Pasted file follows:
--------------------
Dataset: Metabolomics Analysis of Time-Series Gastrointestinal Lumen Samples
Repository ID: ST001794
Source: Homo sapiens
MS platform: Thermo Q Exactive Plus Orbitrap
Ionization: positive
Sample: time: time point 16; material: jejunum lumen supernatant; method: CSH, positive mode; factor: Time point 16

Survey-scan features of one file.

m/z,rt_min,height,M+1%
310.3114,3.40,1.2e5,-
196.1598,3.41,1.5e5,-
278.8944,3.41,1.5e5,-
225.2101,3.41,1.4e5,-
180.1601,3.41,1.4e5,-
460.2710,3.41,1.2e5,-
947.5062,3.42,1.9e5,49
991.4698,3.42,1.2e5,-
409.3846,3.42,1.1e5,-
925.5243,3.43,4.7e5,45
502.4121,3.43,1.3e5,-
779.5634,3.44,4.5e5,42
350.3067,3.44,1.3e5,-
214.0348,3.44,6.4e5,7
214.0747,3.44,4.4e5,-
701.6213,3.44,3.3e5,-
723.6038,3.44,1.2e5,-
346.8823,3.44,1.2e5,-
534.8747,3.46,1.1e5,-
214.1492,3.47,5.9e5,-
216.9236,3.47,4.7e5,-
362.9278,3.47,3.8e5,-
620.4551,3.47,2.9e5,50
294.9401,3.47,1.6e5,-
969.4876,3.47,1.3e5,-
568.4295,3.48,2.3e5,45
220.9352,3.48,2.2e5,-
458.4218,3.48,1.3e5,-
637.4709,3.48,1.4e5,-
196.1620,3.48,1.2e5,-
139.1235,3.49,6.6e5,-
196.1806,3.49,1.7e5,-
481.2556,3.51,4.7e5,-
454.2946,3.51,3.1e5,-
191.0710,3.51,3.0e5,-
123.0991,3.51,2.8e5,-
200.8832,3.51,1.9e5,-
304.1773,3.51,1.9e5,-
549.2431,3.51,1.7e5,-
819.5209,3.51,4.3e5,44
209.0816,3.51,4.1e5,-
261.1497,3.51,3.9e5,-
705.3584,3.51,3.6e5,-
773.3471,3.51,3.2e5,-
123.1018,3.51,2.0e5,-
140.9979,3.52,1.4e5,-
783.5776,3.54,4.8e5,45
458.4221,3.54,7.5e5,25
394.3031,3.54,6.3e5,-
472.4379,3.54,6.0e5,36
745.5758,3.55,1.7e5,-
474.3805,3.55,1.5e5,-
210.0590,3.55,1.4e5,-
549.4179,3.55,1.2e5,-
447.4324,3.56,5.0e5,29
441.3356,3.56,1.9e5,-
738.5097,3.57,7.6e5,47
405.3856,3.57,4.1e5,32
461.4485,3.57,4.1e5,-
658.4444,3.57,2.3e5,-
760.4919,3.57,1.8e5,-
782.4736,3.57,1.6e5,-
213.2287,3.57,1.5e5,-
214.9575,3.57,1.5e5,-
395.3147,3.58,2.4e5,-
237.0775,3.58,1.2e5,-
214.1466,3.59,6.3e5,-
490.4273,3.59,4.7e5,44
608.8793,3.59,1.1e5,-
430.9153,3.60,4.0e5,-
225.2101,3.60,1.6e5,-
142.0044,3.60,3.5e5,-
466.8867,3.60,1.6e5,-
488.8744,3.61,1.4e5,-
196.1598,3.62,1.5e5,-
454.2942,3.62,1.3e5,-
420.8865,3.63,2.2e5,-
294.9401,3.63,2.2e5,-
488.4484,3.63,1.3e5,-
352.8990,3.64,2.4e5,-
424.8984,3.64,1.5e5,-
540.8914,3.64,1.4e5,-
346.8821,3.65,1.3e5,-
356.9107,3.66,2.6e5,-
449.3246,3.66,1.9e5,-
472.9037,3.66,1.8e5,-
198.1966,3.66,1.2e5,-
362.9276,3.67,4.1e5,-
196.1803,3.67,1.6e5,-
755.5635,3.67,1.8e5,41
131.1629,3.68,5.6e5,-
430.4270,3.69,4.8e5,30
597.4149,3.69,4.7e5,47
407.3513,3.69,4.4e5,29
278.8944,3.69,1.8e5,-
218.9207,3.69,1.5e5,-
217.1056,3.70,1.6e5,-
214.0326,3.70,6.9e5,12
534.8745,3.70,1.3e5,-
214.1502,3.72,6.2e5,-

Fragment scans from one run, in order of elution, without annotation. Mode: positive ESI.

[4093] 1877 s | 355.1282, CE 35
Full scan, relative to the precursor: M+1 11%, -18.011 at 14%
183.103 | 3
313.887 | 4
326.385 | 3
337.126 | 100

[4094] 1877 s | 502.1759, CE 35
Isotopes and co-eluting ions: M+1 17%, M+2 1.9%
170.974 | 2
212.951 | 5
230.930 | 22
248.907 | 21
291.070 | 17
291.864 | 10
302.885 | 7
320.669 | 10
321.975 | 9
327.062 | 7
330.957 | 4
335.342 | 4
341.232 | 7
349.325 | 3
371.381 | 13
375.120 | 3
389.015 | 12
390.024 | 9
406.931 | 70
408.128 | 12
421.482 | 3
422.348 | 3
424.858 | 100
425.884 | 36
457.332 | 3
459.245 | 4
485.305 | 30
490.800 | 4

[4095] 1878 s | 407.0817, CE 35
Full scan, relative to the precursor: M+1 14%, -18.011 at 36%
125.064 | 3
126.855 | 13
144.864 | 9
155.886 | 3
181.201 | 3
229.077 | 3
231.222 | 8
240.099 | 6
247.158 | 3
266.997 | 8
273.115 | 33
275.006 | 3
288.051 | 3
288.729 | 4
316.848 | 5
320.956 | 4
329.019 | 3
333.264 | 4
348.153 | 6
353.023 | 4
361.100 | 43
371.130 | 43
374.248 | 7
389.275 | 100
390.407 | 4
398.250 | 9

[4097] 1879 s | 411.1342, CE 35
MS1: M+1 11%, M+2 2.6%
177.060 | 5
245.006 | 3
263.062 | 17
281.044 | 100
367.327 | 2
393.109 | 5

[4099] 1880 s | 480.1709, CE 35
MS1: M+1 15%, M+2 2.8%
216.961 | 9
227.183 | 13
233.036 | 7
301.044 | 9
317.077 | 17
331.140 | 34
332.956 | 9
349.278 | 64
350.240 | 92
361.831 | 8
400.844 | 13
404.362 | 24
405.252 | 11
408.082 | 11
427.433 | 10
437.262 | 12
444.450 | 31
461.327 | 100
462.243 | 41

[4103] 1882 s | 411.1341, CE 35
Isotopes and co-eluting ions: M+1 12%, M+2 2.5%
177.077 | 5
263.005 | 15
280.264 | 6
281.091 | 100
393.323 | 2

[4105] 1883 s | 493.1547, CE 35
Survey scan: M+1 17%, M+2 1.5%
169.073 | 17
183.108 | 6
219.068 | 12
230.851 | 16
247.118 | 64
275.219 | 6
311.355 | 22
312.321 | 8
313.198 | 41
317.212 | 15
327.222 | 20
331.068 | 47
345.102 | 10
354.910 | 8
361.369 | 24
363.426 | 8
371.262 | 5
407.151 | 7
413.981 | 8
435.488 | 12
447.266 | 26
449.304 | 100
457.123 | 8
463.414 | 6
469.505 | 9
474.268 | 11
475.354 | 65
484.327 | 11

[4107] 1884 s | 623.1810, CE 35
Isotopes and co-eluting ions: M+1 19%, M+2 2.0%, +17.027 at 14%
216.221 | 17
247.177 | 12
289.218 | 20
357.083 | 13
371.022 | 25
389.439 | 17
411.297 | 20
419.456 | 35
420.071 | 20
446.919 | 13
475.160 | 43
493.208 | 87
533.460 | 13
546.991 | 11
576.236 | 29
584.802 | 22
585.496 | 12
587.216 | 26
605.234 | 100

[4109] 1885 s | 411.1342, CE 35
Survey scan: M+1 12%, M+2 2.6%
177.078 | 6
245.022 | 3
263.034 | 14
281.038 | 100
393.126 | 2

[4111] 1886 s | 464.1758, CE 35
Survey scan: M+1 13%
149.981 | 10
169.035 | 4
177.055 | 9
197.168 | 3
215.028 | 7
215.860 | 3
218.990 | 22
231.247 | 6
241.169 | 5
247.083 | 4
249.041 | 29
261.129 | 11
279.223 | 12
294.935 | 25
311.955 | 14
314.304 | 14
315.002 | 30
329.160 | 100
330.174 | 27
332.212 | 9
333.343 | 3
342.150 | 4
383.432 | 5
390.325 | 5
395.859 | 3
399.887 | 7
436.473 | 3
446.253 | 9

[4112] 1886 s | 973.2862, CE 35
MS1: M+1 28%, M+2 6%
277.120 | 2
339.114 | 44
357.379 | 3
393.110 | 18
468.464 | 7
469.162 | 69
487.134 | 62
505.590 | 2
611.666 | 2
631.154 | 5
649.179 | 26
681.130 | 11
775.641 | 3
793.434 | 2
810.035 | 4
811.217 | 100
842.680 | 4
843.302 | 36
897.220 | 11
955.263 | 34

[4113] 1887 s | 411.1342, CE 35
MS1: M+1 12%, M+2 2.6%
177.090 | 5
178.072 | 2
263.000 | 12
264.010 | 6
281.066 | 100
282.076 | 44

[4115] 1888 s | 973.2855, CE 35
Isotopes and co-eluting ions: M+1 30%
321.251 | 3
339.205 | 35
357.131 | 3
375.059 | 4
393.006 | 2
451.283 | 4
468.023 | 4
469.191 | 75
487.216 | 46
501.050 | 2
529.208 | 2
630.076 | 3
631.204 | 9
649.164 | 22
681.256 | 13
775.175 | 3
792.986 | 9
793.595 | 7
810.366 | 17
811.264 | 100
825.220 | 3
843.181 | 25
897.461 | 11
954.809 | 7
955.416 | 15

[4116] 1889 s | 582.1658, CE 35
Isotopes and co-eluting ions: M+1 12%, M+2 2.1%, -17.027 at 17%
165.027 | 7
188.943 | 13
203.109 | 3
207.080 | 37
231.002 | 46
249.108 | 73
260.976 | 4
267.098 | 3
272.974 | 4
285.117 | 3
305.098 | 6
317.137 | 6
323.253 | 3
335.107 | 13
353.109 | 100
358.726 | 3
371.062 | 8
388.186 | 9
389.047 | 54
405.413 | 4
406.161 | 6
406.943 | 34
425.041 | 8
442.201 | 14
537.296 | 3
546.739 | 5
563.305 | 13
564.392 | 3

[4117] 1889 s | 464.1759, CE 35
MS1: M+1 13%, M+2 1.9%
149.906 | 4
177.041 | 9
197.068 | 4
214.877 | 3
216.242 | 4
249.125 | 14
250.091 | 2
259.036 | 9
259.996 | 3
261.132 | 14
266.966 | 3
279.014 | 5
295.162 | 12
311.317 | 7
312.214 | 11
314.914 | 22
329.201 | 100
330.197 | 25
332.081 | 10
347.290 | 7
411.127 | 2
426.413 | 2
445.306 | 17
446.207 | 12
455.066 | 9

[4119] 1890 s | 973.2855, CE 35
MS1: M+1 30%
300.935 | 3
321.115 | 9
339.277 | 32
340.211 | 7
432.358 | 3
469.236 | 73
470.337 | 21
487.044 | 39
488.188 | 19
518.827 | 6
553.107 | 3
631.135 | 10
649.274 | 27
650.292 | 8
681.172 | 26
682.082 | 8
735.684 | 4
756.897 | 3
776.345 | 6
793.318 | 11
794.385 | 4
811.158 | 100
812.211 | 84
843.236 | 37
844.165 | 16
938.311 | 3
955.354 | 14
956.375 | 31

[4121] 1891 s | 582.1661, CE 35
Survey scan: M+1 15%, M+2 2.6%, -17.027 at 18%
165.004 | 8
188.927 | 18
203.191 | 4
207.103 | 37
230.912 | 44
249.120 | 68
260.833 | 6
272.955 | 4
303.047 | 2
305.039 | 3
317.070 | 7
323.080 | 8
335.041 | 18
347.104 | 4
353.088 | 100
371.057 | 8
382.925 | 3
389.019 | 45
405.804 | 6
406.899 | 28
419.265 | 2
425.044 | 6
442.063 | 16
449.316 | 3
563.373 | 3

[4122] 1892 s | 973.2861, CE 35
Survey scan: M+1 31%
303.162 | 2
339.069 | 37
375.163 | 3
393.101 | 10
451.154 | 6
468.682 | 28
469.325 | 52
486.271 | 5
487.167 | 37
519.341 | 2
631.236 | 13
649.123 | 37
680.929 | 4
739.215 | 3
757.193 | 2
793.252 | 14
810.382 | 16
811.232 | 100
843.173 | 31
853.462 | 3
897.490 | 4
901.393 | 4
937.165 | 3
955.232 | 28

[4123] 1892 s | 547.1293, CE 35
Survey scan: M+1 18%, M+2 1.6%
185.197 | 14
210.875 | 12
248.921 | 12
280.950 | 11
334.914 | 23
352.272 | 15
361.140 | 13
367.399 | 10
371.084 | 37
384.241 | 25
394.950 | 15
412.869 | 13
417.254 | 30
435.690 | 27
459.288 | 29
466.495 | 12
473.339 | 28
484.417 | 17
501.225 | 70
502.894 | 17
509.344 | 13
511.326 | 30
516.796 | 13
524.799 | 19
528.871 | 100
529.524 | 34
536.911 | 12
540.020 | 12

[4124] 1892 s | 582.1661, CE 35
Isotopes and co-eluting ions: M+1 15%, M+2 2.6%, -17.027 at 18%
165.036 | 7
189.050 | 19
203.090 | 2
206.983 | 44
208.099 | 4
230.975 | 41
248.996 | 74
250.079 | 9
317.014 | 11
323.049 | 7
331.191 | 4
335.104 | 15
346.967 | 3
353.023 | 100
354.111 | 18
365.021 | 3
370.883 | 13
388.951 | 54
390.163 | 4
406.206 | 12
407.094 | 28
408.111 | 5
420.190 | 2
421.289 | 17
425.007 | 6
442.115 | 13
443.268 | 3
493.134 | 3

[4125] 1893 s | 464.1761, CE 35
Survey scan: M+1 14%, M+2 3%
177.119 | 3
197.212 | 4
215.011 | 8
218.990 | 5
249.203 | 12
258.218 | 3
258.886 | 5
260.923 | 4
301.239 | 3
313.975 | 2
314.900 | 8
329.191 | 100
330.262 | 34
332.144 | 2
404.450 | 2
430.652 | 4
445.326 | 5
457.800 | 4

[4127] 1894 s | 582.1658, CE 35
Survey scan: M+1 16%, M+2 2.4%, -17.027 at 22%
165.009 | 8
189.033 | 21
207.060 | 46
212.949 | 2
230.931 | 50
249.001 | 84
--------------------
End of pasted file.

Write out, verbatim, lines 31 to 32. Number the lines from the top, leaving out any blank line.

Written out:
620.4551,3.47,2.9e5,50
294.9401,3.47,1.6e5,-